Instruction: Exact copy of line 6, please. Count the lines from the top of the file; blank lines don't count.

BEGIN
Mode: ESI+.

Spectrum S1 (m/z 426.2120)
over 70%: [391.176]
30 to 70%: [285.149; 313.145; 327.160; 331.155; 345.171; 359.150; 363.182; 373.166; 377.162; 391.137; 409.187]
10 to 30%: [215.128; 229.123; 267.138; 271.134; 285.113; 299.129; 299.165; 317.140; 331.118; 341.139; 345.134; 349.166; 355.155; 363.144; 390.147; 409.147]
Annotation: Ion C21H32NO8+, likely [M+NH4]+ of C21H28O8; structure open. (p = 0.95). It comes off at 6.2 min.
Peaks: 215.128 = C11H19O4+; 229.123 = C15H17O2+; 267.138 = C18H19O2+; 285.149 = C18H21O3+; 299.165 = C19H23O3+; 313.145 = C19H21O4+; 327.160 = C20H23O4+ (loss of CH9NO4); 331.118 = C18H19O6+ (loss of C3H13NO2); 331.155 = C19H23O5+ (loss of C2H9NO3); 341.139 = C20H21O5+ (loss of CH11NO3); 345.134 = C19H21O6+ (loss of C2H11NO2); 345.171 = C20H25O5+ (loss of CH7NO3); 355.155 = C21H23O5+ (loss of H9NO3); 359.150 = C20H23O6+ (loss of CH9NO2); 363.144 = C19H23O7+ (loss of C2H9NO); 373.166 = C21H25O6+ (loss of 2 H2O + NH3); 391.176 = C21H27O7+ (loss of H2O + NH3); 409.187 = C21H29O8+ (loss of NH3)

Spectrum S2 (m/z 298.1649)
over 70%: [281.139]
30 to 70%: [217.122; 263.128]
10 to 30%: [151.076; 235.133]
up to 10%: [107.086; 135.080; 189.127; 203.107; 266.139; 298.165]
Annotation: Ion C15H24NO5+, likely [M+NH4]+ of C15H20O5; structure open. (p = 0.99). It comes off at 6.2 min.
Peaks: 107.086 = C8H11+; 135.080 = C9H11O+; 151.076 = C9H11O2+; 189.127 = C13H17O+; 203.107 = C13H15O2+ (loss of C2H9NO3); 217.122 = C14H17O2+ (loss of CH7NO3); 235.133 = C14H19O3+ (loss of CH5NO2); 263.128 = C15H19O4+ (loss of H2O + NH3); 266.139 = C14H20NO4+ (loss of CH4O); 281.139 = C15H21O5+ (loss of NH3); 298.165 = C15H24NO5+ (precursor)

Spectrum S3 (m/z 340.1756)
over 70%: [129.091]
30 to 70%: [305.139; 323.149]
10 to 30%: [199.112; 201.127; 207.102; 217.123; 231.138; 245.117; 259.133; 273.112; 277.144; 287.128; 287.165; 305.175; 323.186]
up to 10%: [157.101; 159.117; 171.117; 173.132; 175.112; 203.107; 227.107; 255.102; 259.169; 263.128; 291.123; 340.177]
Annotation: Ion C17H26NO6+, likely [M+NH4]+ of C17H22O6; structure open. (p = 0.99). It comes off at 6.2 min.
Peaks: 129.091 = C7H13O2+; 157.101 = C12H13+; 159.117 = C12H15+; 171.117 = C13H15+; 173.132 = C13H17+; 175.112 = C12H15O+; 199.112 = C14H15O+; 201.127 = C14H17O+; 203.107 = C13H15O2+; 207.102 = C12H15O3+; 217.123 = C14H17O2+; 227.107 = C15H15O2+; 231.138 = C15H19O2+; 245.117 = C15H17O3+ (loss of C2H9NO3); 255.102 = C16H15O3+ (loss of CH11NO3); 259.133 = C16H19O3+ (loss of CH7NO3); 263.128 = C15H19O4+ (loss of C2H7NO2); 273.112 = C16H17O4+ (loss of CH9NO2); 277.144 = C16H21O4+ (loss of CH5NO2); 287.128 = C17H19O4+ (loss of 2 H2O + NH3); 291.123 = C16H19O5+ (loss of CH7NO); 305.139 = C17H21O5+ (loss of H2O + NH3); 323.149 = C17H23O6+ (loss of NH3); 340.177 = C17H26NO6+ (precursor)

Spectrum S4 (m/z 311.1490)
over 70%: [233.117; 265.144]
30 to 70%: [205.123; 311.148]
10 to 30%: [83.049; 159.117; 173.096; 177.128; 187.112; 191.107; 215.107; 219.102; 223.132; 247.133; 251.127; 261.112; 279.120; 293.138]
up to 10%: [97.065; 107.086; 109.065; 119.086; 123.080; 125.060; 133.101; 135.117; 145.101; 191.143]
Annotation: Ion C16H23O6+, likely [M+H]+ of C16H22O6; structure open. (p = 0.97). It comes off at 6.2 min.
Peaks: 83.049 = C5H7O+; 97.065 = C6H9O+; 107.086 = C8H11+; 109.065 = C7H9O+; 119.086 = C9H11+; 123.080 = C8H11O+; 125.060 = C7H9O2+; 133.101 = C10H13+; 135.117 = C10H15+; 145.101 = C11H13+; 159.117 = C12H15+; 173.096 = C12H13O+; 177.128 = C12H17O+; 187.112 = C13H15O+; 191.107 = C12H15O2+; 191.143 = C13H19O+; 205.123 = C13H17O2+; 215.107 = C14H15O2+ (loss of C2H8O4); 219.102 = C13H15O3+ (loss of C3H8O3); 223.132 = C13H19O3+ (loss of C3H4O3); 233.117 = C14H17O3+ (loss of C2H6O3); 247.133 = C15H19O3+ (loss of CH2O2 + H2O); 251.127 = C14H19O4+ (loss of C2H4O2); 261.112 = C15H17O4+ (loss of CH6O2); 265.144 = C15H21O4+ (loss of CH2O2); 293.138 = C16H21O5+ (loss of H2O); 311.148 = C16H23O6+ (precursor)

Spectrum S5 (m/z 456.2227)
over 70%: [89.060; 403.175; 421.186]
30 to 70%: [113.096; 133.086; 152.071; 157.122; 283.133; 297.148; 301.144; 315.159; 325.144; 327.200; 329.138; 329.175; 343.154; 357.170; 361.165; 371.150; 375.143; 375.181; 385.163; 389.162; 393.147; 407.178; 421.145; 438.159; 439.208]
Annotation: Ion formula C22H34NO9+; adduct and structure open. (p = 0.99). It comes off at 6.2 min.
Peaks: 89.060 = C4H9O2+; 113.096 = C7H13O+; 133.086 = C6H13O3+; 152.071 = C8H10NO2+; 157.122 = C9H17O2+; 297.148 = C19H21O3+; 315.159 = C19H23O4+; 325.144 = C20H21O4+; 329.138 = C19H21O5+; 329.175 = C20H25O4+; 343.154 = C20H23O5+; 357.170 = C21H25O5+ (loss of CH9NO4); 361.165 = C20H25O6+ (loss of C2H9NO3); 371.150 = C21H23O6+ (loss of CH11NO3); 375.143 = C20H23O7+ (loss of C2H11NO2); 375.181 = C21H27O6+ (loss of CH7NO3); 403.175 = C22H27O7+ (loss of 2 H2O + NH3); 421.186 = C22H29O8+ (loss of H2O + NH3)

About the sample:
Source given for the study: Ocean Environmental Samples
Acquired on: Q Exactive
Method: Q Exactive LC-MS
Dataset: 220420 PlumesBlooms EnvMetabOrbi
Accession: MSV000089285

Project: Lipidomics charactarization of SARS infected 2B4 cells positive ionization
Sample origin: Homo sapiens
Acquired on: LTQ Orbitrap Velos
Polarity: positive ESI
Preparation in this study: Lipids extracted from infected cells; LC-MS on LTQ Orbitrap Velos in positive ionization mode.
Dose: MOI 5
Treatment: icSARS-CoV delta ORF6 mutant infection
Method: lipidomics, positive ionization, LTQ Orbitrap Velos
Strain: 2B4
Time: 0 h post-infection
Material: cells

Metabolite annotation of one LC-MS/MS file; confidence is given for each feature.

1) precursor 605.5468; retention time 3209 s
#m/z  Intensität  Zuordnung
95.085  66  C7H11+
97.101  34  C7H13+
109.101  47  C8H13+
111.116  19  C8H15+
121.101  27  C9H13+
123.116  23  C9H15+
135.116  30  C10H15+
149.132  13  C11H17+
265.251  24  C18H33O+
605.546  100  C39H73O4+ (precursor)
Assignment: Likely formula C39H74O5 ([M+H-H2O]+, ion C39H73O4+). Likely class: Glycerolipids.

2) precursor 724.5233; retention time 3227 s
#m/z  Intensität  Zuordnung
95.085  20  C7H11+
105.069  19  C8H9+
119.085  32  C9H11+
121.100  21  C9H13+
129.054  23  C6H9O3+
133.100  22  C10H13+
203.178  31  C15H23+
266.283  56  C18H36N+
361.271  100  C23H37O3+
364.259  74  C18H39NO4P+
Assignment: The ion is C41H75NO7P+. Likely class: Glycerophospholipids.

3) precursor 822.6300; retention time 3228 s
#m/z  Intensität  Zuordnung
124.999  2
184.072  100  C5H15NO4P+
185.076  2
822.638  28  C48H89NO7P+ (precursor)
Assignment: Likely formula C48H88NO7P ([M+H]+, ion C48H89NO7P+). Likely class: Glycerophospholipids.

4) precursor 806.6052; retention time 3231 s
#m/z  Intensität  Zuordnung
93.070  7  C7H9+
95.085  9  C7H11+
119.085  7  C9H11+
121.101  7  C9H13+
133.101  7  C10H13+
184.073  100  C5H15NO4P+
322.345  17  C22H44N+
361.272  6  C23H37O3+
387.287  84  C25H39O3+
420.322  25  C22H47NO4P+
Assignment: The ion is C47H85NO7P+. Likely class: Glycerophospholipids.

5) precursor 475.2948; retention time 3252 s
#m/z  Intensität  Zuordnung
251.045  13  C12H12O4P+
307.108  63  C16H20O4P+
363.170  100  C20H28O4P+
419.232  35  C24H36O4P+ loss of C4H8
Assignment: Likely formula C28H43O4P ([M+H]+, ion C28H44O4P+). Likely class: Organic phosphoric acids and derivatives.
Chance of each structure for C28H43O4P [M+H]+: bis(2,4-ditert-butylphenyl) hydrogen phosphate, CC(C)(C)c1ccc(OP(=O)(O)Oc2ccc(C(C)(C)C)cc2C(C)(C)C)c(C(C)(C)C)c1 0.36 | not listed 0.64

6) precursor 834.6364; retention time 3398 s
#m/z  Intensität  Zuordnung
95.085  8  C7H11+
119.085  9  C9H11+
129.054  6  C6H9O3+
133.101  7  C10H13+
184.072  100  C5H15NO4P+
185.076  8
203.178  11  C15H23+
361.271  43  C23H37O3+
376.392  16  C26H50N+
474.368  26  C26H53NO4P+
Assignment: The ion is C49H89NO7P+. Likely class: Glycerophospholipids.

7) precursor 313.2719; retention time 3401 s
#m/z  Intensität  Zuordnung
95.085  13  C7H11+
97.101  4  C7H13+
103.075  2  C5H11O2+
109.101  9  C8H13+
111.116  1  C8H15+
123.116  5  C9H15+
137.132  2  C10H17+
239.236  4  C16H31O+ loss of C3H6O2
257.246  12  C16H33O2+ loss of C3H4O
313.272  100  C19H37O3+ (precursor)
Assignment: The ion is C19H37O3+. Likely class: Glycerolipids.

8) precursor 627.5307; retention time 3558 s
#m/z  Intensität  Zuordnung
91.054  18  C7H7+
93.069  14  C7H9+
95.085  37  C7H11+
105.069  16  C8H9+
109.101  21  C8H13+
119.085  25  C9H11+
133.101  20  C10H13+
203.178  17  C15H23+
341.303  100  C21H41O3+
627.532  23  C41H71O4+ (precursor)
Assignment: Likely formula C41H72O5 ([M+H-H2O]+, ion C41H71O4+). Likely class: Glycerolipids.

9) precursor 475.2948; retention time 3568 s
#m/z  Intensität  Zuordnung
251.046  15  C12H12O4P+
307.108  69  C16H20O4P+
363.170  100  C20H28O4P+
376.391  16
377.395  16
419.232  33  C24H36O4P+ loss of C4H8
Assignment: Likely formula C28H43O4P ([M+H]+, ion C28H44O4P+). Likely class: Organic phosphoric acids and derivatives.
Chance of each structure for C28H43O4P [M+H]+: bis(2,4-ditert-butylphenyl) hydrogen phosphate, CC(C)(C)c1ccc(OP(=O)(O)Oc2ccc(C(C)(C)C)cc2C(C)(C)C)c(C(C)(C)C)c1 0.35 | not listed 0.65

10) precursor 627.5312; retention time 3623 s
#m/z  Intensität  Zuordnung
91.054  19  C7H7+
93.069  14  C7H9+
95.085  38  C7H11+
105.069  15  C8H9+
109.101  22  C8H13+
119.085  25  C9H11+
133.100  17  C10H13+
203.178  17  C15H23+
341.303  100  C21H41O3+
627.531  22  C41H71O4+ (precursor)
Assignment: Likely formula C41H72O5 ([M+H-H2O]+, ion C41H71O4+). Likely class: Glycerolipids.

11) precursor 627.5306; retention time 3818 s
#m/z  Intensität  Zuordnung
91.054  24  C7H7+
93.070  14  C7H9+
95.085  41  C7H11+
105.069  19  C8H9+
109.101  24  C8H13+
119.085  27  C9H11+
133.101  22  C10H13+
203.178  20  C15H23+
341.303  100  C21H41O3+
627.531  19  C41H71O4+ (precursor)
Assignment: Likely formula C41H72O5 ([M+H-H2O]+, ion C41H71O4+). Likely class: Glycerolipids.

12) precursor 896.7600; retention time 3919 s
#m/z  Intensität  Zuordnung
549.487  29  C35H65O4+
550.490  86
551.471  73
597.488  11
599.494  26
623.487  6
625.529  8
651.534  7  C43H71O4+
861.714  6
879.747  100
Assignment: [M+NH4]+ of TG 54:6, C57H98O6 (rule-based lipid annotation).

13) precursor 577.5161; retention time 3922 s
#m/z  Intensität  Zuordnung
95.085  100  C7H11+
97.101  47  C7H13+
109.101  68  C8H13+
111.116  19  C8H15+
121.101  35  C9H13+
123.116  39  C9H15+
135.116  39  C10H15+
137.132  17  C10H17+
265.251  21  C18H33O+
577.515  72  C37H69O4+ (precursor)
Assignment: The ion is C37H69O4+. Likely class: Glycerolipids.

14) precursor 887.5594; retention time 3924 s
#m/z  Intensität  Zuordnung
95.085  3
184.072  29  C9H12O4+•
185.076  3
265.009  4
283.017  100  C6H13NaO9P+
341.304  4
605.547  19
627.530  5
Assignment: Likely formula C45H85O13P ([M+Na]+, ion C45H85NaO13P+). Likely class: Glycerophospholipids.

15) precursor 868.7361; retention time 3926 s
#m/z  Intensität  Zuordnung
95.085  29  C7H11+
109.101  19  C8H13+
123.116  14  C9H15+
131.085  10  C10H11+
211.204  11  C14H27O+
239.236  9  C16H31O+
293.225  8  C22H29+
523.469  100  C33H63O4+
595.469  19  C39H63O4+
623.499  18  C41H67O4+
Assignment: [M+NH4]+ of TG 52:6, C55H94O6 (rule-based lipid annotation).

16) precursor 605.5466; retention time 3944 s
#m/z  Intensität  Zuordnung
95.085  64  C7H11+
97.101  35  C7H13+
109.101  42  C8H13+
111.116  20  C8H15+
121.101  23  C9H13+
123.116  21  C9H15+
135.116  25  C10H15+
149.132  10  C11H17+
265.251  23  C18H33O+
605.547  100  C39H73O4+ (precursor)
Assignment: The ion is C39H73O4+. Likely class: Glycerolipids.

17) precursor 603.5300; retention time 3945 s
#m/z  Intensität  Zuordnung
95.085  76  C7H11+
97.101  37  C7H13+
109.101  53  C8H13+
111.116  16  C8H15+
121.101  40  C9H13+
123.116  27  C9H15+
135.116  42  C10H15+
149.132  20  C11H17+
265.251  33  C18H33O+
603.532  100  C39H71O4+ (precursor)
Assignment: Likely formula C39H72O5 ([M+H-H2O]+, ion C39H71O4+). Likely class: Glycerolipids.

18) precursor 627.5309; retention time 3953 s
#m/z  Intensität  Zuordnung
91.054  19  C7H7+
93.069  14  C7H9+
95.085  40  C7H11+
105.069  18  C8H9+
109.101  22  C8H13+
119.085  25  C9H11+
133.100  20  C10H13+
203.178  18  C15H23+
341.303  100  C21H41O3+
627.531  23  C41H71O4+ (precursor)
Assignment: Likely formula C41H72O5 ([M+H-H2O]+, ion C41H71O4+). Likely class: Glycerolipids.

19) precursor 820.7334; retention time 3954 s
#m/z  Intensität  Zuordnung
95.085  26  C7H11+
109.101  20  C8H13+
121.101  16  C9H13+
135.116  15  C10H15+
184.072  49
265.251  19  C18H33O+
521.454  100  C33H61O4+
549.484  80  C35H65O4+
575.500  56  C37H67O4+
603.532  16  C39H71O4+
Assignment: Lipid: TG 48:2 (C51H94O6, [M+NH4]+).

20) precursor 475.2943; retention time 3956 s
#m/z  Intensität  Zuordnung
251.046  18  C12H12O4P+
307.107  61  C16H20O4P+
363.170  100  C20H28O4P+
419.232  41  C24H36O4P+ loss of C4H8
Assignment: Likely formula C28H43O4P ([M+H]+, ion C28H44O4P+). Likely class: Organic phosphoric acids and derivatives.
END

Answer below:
Annotation: Ion C21H32NO8+, likely [M+NH4]+ of C21H28O8; structure open. (p = 0.95). It comes off at 6.2 min.